At the end of the service we were all given a pansy plant in a pot.

    One pal of mine said to me ‘Don’t put that plant  outside because all those pesky sparrows always eat the pansy petals.  What a nuisance they are. Pesky sparrows – why are there so many of them?’

    Sparrows eating pansy flower petals?  I was curious and have been reading. I’ve found out that although the pansy is a relatively trouble free plant sparrows sometimes do eat pansies.  I will let you know what happens to mine.

    Knapweed for Birds

    Greater knapweed - seeds for birds

    Knapweed grows wild in the countryside  and many birds including goldfinches and other finches feed on the seeds.

    Why not try this colourful wildflower in your garden.   They flower year after year and so provide seeds for wild birds year after year.

    An old bush and a bit of lawn

    When the snow was coming thick and fast this area of lawn and the old bush was a haven for the garden birds.  I put bird food under the snow covered bush.  I also put a piece of wood up against the  snow covered bush to make a sort of ‘tent’ that I could put bird food under – this kept the food free from snow.  Now the snow has gone this piece of ground looks a bit weary.

    In need of care and attention

    In need of care and attentionAfter the snow has melted

    When the snow was here it was the most active place in the garden.  The snow has now gone and thes pictures  above show this area needs come care and attention.

    The grass is chewed up and the bush looks a little sad.

    When it was covered in snow it was a haven for birds.

    Searching for dood

    Searching for food

    This is how deep the snow was and the only way to feed the birds was to keep one small area of garden clear.   Which is what I did.  Now I’ll give that patch of earth a rest!


    Hedgerow Diversity

    Should we put our hedgerows to work for diversity of hedgerow species? 

    This could be on farmland, in gardens, perhaps in parks.

    In the North of England where I live  a lot of the hedges are Hawthorn.  Another name for Hawthorn is Quickthorn because it grows quickly.  They were planted to make good stockproof boundaries. 

    Could we also grow other  productive hedges such as –

    • bramble (blackberry)
    • tayberry
    • elder
    • plum
    • damson
    • greengage
    • pears
    • cherries
    • gooseberries – can produce dense thorny hedges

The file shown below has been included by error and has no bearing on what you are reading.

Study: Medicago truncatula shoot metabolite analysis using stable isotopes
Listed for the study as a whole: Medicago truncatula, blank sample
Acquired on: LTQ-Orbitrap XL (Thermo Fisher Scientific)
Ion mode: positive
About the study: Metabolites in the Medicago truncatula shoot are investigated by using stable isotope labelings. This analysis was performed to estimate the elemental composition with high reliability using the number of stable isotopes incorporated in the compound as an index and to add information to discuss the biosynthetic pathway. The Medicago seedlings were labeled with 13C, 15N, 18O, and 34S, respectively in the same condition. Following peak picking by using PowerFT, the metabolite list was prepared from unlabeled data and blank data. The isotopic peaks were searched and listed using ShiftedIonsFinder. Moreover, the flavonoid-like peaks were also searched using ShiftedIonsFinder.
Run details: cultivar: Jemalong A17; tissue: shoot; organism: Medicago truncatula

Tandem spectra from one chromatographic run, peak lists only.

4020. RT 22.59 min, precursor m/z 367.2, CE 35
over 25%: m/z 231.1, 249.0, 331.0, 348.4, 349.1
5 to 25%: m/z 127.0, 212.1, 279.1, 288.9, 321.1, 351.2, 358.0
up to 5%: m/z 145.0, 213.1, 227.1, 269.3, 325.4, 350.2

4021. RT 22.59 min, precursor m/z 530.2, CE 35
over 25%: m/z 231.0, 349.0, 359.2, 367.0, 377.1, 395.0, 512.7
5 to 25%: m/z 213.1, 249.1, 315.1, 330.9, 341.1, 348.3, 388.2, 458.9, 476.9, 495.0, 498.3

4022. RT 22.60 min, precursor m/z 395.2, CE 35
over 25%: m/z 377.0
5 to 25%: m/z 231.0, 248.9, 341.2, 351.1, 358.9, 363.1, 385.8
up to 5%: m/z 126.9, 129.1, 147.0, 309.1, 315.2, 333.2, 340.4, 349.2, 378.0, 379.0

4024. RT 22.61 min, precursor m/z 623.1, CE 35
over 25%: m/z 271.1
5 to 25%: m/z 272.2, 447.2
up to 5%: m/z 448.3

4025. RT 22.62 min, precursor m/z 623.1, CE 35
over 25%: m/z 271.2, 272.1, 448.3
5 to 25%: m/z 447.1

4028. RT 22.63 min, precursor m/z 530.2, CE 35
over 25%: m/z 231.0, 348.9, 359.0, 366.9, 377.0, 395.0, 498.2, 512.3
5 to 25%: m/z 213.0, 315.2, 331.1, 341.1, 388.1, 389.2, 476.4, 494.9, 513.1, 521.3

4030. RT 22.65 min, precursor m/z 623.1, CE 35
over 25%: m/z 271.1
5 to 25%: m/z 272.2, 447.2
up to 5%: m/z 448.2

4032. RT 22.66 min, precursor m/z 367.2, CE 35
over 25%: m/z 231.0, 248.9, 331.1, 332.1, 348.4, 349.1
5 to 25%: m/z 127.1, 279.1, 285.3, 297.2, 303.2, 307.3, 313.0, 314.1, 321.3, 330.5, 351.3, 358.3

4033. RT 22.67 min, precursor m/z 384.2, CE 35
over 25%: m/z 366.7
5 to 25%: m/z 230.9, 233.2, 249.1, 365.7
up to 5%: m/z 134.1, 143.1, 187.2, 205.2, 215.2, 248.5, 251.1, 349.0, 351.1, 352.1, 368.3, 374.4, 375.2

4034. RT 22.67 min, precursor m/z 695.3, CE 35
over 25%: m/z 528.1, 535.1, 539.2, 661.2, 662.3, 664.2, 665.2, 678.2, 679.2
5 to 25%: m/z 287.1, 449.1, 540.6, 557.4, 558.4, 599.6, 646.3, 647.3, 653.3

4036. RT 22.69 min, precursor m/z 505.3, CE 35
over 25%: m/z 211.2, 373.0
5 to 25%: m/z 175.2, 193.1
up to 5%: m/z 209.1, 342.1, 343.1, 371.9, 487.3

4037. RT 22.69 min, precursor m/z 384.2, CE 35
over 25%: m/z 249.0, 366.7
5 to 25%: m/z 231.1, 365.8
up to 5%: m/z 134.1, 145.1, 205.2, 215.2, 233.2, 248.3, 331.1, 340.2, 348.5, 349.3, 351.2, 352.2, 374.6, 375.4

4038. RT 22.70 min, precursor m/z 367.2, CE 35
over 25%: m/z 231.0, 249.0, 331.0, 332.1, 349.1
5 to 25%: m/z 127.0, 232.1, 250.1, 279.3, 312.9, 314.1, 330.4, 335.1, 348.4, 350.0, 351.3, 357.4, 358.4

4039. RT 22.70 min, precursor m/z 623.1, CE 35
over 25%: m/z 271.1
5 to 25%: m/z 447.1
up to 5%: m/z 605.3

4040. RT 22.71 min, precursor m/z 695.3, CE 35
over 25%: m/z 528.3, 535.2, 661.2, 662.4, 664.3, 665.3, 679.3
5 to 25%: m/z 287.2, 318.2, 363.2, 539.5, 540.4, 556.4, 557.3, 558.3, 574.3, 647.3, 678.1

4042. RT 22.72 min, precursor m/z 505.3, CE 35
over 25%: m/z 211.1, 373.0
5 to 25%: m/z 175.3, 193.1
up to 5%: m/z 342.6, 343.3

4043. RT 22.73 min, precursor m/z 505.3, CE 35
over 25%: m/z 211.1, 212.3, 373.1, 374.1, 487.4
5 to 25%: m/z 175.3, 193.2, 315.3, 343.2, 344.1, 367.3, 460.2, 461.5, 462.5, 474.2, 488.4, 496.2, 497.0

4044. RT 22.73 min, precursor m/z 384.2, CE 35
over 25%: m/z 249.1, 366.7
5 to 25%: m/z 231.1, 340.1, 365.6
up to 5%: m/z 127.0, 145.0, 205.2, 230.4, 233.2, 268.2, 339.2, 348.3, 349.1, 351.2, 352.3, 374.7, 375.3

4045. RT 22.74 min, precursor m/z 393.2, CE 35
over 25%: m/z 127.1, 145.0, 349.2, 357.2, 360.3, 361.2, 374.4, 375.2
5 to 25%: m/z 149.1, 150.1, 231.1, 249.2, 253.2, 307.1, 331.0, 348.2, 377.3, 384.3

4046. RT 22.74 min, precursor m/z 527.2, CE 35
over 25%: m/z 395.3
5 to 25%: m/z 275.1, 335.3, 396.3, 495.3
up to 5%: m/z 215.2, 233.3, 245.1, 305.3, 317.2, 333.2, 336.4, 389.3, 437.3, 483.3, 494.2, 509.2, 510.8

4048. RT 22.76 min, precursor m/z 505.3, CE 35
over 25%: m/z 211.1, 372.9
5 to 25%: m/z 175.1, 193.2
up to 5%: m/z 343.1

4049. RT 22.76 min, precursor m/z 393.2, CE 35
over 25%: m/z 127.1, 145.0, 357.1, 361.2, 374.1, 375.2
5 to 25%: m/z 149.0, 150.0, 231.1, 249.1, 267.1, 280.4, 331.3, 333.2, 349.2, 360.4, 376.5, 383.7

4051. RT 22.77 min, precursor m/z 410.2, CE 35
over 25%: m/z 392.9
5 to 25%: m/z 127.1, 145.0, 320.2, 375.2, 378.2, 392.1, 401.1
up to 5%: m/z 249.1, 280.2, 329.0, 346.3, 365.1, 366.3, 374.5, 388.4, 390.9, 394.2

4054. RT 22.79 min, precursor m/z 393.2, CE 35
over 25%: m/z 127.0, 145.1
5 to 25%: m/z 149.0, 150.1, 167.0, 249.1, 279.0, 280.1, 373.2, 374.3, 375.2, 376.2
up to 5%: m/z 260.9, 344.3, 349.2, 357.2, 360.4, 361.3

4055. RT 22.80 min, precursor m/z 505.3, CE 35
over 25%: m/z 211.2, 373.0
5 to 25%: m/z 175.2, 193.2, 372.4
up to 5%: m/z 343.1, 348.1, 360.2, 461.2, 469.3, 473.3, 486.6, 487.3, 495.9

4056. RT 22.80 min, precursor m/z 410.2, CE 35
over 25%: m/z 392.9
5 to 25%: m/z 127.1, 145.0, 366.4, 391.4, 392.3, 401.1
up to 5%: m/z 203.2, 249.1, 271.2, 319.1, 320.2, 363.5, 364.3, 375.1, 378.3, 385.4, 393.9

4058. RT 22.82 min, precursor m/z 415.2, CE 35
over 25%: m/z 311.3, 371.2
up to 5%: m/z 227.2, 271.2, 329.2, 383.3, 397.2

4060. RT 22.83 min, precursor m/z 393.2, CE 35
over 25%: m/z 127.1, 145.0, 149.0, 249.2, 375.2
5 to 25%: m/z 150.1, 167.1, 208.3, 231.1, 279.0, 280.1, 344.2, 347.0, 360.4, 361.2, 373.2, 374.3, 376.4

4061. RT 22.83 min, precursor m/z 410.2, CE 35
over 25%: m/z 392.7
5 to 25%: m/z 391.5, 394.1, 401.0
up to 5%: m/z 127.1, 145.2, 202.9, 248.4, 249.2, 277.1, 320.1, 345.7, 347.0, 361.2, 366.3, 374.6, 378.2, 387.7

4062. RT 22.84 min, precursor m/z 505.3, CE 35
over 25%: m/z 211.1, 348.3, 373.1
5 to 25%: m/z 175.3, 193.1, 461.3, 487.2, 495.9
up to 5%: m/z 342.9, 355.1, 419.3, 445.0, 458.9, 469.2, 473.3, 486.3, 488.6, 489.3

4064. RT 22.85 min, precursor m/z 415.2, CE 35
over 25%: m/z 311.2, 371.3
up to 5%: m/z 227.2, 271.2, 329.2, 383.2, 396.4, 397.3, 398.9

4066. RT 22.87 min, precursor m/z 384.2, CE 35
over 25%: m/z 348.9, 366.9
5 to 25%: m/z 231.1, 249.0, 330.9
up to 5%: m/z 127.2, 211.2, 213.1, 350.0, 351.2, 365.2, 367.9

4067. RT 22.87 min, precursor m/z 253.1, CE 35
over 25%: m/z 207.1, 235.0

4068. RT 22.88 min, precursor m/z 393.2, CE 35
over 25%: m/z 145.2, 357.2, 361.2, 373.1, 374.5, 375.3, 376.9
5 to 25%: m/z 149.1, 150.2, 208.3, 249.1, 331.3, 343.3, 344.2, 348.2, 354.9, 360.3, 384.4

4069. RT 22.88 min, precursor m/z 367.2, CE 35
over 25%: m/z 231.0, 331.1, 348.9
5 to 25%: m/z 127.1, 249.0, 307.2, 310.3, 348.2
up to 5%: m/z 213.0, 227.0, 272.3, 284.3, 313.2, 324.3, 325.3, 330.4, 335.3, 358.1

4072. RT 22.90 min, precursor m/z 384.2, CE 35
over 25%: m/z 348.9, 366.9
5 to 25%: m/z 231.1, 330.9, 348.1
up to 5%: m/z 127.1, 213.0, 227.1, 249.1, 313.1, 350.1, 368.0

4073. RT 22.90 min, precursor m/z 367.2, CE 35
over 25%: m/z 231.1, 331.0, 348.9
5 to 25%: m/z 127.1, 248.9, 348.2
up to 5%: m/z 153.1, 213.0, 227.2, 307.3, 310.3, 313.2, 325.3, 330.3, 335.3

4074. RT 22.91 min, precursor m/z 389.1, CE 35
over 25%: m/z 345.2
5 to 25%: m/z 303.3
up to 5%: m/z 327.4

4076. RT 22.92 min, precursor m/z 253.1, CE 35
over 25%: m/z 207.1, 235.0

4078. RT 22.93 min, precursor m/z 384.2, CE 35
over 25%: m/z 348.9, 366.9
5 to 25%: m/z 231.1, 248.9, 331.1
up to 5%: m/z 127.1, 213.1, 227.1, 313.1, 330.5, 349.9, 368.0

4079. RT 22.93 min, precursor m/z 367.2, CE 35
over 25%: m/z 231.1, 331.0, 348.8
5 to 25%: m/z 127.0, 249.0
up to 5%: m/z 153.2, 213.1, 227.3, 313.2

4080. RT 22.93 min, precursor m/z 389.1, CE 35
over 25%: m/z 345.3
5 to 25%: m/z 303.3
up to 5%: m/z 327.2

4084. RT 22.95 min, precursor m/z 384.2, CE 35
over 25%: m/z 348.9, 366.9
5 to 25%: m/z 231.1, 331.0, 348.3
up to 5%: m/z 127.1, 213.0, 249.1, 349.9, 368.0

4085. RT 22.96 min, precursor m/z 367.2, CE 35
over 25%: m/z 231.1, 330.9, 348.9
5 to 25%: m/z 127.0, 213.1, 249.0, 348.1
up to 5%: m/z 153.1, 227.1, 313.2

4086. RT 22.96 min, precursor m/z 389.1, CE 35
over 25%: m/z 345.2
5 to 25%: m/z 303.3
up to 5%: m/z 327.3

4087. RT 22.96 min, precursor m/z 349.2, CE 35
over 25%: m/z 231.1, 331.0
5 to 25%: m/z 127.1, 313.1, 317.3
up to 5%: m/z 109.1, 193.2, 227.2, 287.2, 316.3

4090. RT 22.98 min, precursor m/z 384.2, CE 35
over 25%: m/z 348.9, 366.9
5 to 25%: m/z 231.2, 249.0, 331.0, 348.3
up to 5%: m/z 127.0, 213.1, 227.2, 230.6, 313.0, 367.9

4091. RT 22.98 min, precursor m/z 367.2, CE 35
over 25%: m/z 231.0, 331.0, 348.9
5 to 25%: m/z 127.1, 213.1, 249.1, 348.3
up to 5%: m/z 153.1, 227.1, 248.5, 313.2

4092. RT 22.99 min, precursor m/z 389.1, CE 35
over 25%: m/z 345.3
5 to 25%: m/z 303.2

Once established fruit hedges should grow and prosper with no input of fertilisers or sprays.


    In the United States the blackberry is valued and yields can be high.

    On the Isle of Wight some hedgerows near public footpaths are made up of a lot of native fruit


    What do you think?

    Leave a comment here or go to my new forum.  Am trying to build up a place where we can meet and exchange tips and advice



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    Blackbirds and hawberries

     I’ve just been watching two blackbirds who seemed as though they didn’t have a care in the world. 

    They were flying in and out of a Hawthorn Hedge which runs along a lane.  As they perched on branches inside the hedge they pecked red haw berries off the branches.  They quickly picked a berry, turned their heads and picked another. 

    I was stood close to them on the grass verge near the hedge but they didn’t seem to notice me.

    It was good to see the Haw berries were providing a much needed breakfast feast for these two birds.    

    Last week I saw a bird of prey flying along the same stretch of hedge, but I suppose that is life.

    Fruit for birds

    One way to feed birds is to plant a variety of native  shrubs or even hedges.  This is natural food for birds.

    Next time you are at a Garden Centre – think British bird

    A bush needs planting once and provides fruit and shelter for garden birds for years.

    Some of the birds that enjoy berry bearing bushes are

    • thrushes
    • blackbirds
    • starlings
    • finches
    • tits
    • robins and
    • pigeons
    • You may also attract waxwings, redwings or field fares – winter visitors

    British species support more insect life thatn non native and are more attractive to birds.

    Planting bushes in the garden also gives cover to birds as well as providing bird food every year.

    One bush is –

    BLACKBERRY OR BRAMBLE (rubus fruticosus)  . Native.

    If you have room for a bramble patch in your garden it will be used by birds allthrough the year.

    Some of the birds that eat the fruit are – starlings, bullfinches, great tits and blue tits.

    Nesting – Blackbirds, warblers, thrushes, long tailed tits, finches and dunnocks will nest in the safety of its prickly branches.

    Roosting – In Autumn and winter finches and sparrows will gather in the brample hedge to roost.

    To keep the bramble bush / bramble patch thick and attractive to brids trimthe long branches each year to stop them roosting


    I will give more bird friendly plant information next week.